Missing a period when you’re on birth control can be enough to make your heart stop. Take a deep breath. Not having a period while using NuvaRing is probably NBD.
For some people it can mean lighter periods, for others, it can result in a missed period.
NuvaRing is very effective. Like 98 percent effective. If you’ve been using it as directed, it’s unlikely you’re pregnant even if you don’t get your period. You can always take a home pregnancy test if you want to put your mind at ease.
If you’ve had a mishap — which can and does happen to anyone — your risk of pregnancy may be a little higher.
A pregnancy test is definitely in order if you miss a period on NuvaRing and:
- the ring was out of your vagina for more than 3 hours during the 3 weeks of use
- you waited longer than 1 week to insert a new ring
- you left the same NuvaRing in for more than 4 weeks (28 days)
- you’ve done everything correctly, but missed two periods
It’s hard to say. Everyone is different so it’s impossible to predict exactly how the hormones will affect your cycle.
There are also other things that could interfere with your cycle and cause you to miss a period on birth control, like stress, weight loss, and frequent exercise.
NuvaRing sometimes causes unplanned bleeding, which is bleeding or spotting between periods.
This can vary from just a bit of staining to all-out breakthrough bleeding that’s similar to a regular period.
It’s most common during the first few months of using NuvaRing. The bleeding (and other side effects) usually go away in 2-3 months when your body adjusts to the hormones.
NuvaRing can cause the same side effects that are possible with other combination hormonal birth control methods.
Keep in mind that most people don’t have major problems with hormonal birth control and side effects are usually tolerable and short-lived. They tend to go away once your body adjusts to the hormones.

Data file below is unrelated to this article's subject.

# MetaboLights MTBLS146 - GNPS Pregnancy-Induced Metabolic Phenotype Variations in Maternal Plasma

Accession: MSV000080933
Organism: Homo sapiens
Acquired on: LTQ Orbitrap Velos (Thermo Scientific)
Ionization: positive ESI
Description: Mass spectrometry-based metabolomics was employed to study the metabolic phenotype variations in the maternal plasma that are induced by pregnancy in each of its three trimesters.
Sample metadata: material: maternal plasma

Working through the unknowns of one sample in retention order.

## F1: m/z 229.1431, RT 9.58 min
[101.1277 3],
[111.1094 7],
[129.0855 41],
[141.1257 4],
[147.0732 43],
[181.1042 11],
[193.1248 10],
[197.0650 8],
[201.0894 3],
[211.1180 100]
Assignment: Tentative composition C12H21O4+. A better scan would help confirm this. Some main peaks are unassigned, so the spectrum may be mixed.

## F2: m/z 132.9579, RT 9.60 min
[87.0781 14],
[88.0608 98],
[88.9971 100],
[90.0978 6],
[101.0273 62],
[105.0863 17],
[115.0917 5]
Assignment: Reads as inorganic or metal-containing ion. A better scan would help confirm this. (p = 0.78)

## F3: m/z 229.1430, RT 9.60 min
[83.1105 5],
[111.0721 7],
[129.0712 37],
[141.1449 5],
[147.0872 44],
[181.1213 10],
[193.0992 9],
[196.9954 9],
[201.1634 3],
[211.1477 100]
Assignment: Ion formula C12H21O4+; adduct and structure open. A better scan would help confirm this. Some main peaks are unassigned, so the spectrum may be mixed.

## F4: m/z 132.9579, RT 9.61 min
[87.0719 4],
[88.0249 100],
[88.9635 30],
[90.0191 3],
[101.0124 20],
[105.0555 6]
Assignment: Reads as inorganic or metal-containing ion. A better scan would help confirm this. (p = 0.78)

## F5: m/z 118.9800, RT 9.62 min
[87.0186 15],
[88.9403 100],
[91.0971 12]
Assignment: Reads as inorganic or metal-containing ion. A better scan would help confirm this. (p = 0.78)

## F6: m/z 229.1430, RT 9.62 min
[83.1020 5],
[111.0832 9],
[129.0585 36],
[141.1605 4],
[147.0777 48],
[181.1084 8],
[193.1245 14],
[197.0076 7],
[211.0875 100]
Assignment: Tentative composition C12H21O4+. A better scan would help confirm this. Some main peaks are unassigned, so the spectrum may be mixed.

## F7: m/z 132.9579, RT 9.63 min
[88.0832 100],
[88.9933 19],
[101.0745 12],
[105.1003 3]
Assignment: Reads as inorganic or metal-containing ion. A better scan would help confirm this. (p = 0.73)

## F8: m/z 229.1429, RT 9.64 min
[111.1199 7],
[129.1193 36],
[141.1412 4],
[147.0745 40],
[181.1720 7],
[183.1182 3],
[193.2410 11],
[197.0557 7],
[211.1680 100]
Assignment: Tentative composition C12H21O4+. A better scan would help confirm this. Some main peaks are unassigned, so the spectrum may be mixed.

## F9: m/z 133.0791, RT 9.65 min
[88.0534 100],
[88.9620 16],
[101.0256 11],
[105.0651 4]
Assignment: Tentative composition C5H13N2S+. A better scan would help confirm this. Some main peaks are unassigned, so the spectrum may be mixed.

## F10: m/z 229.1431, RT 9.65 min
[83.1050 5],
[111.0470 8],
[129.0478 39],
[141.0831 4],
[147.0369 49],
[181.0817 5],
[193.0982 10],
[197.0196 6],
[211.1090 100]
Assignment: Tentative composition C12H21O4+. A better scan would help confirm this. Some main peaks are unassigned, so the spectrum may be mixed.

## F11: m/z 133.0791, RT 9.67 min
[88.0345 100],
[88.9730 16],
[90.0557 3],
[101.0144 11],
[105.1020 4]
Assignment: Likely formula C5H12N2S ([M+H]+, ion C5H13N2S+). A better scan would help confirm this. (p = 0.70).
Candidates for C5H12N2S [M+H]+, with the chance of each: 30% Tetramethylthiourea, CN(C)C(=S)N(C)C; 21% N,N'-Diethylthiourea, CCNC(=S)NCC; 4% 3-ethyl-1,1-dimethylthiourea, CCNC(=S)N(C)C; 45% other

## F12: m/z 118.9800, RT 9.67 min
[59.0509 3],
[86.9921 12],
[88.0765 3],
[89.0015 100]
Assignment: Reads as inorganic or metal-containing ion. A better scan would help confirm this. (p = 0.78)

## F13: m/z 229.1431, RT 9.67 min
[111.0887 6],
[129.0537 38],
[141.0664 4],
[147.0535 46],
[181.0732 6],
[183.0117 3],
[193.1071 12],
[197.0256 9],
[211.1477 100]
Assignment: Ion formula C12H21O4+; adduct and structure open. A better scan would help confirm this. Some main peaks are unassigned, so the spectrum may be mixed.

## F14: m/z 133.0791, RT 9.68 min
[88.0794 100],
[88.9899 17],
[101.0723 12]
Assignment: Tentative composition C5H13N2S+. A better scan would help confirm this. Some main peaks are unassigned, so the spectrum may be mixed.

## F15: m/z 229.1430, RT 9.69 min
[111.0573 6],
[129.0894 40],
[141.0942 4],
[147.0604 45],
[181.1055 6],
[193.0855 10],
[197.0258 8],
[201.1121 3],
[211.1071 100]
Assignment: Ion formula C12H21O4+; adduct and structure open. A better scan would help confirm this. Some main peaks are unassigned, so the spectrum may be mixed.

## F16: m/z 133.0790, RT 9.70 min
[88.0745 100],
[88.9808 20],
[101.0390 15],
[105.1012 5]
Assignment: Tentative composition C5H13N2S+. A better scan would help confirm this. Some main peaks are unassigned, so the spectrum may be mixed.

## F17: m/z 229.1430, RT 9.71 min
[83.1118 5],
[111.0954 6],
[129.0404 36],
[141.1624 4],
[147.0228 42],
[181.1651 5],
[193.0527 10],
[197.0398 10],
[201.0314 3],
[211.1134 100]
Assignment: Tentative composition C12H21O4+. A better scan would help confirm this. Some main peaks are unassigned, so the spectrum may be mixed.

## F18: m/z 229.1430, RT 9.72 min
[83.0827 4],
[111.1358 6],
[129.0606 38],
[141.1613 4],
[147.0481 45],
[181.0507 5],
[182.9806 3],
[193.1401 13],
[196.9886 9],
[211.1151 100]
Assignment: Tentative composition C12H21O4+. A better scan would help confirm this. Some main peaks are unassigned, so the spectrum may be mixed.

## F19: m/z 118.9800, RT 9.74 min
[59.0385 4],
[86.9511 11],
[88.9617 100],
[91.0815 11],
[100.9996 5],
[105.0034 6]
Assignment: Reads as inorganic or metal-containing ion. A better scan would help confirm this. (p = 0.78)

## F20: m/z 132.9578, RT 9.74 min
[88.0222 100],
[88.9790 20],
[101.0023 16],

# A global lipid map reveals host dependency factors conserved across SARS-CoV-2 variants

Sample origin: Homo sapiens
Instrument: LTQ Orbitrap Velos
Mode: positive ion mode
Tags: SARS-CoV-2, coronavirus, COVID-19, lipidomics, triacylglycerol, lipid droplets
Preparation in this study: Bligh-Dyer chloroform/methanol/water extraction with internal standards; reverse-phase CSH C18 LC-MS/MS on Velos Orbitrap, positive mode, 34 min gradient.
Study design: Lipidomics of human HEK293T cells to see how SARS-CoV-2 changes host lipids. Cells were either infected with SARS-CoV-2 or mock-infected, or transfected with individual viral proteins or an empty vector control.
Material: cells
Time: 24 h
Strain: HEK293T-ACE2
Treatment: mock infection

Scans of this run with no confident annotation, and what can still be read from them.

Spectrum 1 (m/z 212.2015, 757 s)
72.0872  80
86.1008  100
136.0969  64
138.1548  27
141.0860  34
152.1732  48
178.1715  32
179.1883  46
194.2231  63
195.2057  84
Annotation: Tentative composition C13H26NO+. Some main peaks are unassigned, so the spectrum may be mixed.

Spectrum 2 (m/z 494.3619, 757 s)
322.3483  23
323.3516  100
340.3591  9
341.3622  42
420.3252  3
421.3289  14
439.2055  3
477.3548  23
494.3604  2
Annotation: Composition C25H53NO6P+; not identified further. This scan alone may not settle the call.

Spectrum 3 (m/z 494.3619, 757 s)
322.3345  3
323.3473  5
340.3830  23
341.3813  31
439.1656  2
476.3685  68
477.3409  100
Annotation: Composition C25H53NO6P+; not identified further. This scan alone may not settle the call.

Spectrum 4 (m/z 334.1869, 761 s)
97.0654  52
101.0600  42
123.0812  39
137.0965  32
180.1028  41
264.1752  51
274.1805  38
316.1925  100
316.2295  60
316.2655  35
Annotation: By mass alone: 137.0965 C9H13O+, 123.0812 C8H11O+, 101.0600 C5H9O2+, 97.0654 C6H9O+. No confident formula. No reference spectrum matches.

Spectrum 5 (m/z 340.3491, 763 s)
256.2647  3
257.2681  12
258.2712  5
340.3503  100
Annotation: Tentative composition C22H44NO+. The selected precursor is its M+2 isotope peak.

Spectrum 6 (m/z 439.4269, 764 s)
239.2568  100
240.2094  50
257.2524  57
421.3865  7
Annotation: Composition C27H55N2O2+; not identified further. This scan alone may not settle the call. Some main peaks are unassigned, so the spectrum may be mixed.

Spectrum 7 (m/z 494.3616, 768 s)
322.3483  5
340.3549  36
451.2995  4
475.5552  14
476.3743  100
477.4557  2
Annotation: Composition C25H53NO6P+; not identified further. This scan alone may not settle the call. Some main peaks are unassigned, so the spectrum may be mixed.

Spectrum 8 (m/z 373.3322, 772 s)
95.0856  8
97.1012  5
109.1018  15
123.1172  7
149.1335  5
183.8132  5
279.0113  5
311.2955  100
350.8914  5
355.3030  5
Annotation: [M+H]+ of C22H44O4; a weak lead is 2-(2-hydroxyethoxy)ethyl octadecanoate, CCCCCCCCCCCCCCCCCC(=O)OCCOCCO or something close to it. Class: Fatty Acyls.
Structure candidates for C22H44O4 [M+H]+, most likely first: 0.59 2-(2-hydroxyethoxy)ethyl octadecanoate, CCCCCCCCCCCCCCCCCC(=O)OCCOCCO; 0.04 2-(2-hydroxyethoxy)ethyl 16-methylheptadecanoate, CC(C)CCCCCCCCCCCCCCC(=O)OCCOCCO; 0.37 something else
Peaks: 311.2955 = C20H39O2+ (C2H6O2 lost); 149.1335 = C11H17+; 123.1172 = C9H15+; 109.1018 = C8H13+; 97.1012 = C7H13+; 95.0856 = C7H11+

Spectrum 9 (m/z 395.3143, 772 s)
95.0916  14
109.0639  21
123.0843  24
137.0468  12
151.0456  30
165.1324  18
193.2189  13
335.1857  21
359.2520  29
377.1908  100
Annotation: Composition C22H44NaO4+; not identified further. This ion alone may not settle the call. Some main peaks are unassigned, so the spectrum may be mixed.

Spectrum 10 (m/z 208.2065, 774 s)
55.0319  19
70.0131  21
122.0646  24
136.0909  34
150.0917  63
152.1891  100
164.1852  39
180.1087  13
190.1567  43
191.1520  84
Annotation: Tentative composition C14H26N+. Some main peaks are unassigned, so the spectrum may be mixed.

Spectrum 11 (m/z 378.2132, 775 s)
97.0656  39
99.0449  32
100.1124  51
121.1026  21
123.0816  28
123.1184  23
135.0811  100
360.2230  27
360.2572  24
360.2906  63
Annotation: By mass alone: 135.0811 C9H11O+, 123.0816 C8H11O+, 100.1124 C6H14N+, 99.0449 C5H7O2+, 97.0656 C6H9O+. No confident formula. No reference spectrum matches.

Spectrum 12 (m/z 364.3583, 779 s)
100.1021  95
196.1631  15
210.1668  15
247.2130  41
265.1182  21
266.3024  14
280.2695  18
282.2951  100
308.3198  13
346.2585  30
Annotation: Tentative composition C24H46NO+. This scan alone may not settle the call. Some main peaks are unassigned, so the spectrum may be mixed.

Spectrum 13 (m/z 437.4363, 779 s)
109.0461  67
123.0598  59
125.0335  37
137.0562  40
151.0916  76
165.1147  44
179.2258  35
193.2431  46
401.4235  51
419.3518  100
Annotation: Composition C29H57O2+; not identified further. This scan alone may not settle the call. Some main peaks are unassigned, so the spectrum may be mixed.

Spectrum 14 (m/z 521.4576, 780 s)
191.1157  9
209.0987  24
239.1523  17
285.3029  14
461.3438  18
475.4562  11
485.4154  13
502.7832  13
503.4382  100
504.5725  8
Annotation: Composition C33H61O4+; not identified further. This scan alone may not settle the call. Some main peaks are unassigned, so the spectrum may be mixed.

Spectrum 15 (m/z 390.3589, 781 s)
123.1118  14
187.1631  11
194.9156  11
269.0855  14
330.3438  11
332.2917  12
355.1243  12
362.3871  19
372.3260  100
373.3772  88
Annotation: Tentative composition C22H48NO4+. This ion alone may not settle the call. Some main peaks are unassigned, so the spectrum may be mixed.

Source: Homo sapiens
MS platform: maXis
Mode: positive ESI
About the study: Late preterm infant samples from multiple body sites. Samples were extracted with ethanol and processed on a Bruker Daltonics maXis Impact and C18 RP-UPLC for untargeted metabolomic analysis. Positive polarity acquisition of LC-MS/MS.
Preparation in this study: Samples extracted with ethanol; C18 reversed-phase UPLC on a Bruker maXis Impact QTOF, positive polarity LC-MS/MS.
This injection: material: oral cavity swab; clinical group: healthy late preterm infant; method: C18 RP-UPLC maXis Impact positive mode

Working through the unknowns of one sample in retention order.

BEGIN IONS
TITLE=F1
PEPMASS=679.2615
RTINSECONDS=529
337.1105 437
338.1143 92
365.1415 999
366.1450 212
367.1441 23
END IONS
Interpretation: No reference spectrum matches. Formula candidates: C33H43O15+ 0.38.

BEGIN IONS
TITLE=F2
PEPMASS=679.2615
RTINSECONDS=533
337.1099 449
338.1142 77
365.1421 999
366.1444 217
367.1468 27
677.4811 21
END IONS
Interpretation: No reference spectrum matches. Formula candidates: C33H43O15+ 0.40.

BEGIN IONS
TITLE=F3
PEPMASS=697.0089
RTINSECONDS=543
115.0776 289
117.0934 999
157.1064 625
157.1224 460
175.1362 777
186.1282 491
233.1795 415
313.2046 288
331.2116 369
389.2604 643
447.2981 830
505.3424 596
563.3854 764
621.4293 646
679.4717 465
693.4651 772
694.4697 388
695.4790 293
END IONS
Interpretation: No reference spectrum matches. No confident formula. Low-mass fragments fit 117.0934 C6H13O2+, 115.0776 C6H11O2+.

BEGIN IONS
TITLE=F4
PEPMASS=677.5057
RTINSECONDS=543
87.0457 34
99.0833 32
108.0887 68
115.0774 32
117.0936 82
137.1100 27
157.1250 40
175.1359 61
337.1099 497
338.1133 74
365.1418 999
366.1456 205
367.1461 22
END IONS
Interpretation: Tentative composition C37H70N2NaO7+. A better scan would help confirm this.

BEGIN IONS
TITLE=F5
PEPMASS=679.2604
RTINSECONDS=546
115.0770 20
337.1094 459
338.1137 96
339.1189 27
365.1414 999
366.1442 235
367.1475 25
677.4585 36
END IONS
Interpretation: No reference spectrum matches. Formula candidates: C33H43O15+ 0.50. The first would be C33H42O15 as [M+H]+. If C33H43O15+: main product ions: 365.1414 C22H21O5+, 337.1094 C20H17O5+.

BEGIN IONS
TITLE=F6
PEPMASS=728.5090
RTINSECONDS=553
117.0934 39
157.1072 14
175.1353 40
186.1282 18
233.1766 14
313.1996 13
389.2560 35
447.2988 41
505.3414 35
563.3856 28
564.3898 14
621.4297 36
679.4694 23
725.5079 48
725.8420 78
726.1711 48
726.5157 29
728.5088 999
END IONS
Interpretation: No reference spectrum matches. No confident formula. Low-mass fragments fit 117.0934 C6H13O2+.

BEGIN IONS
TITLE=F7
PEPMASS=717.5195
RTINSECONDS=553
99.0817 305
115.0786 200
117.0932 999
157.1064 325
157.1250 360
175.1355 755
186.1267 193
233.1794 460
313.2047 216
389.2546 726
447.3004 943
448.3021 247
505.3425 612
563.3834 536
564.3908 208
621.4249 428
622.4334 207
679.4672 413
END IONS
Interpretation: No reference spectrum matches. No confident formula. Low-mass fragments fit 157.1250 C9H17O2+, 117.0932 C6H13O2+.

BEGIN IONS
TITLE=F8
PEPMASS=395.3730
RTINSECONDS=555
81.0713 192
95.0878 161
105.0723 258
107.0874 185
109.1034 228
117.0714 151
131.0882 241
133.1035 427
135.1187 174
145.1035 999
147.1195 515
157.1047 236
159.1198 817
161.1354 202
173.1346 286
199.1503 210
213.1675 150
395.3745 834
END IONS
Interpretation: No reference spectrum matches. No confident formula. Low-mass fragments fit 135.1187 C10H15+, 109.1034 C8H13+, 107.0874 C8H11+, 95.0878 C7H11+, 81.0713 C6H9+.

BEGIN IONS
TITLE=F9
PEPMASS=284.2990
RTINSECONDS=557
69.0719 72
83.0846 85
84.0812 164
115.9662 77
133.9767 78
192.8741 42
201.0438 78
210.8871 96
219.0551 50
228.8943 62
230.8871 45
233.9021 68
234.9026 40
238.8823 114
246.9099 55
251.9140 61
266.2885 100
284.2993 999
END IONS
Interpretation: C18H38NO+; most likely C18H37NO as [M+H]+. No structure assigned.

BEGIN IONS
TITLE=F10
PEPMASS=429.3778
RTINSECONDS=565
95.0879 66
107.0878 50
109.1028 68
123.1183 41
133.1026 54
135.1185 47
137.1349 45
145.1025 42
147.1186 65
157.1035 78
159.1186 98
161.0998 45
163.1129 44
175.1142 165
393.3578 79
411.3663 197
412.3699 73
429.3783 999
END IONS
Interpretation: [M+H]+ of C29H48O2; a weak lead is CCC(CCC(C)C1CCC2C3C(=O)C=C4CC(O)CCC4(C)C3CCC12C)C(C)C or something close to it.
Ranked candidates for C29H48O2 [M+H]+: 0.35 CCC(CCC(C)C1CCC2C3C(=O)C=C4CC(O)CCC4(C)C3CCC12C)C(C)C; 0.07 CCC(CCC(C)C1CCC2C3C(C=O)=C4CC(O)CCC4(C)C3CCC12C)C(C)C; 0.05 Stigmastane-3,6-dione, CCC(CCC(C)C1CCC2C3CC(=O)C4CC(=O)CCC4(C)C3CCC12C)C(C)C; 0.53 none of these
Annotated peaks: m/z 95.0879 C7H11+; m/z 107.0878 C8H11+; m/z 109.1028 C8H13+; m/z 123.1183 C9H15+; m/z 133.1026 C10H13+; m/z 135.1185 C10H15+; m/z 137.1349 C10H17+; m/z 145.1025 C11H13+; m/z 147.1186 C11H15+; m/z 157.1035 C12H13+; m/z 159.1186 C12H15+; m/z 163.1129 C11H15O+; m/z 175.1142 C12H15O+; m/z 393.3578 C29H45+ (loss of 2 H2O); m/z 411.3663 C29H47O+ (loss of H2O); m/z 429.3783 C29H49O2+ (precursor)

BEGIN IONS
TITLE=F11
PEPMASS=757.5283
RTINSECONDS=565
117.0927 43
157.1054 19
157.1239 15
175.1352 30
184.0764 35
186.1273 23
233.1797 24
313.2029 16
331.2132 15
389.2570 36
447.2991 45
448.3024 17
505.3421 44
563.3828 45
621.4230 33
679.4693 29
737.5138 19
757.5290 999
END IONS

Along with the period changes we mentioned, other possible side effects include:
- sore breasts
- increased vaginal wetness
Yes, you can skip your period on purpose.
The beauty of using a vaginal ring is that you have a few schedules to choose from so you can plan to get your period — or not — when you want.
The most common schedule (and the one recommended by NuvaRing’s manufacturer) is to have NuvaRing in for three weeks (21 days) and then have one ring-free week.
Choose the schedule you want and then to delay your period, simply put in a new ring when you’d normally begin your ring-free week. Easy!
You can do this occasionally, like if you’re going on vacation or have some other reason for wanting to put off your period. Or, you can do it all the time if you’d just rather not have a period.
Just know that some spotting or bleeding as your body adjusts is possible, so you might want to keep some liners or tampons on hand just in case.
Benefits may include:
- improved quality of life for people with difficult periods, like painful or heavy periods
- fewer period-related sick calls
- improvement in conditions that are affected by your cycle, like endometriosis, anemia, or migraines
- improved PMS or PMDD
Also, as long as you’re not trying to conceive, there isn’t a biological reason to have monthly periods.
NuvaRing is considered safe and effective, but like all hormonal contraceptives, side effects are possible.
Consult with a healthcare professional if you think you might be pregnant. You should also talk with a healthcare professional if your NuvaRing side effects are severe or don’t improve.
Side effects to watch for include:
- vaginal irritation
- vaginal bleeding
- vaginal discharge
- breast tenderness or pain
- mood changes
- headache or migraine
- painful periods
- decreased libido
See a healthcare professional right away if you develop:
- leg pain that doesn’t go away
- pain or pressure in your chest
- shortness of breath
- sudden and severe headaches
- yellowing of your skin and the whites of your eyes
If your symptoms are severe, call your local emergency services or go to the nearest emergency room.
Not having a period while using NuvaRing usually isn’t a reason to panic, especially if you’ve been using it as directed. Hormonal birth control can make your period lighter or stop it from happening entirely.
If you’re worried, you can always do a home pregnancy test or have a healthcare professional do one to be sure.
Adrienne Santos-Longhurst is a Canada-based freelance writer and author who has written extensively on all things health and lifestyle for more than a decade. When she’s not holed-up in her writing shed researching an article or off interviewing health professionals, she can be found frolicking around her beach town with husband and dogs in tow or splashing about the lake trying to master the stand-up paddle board.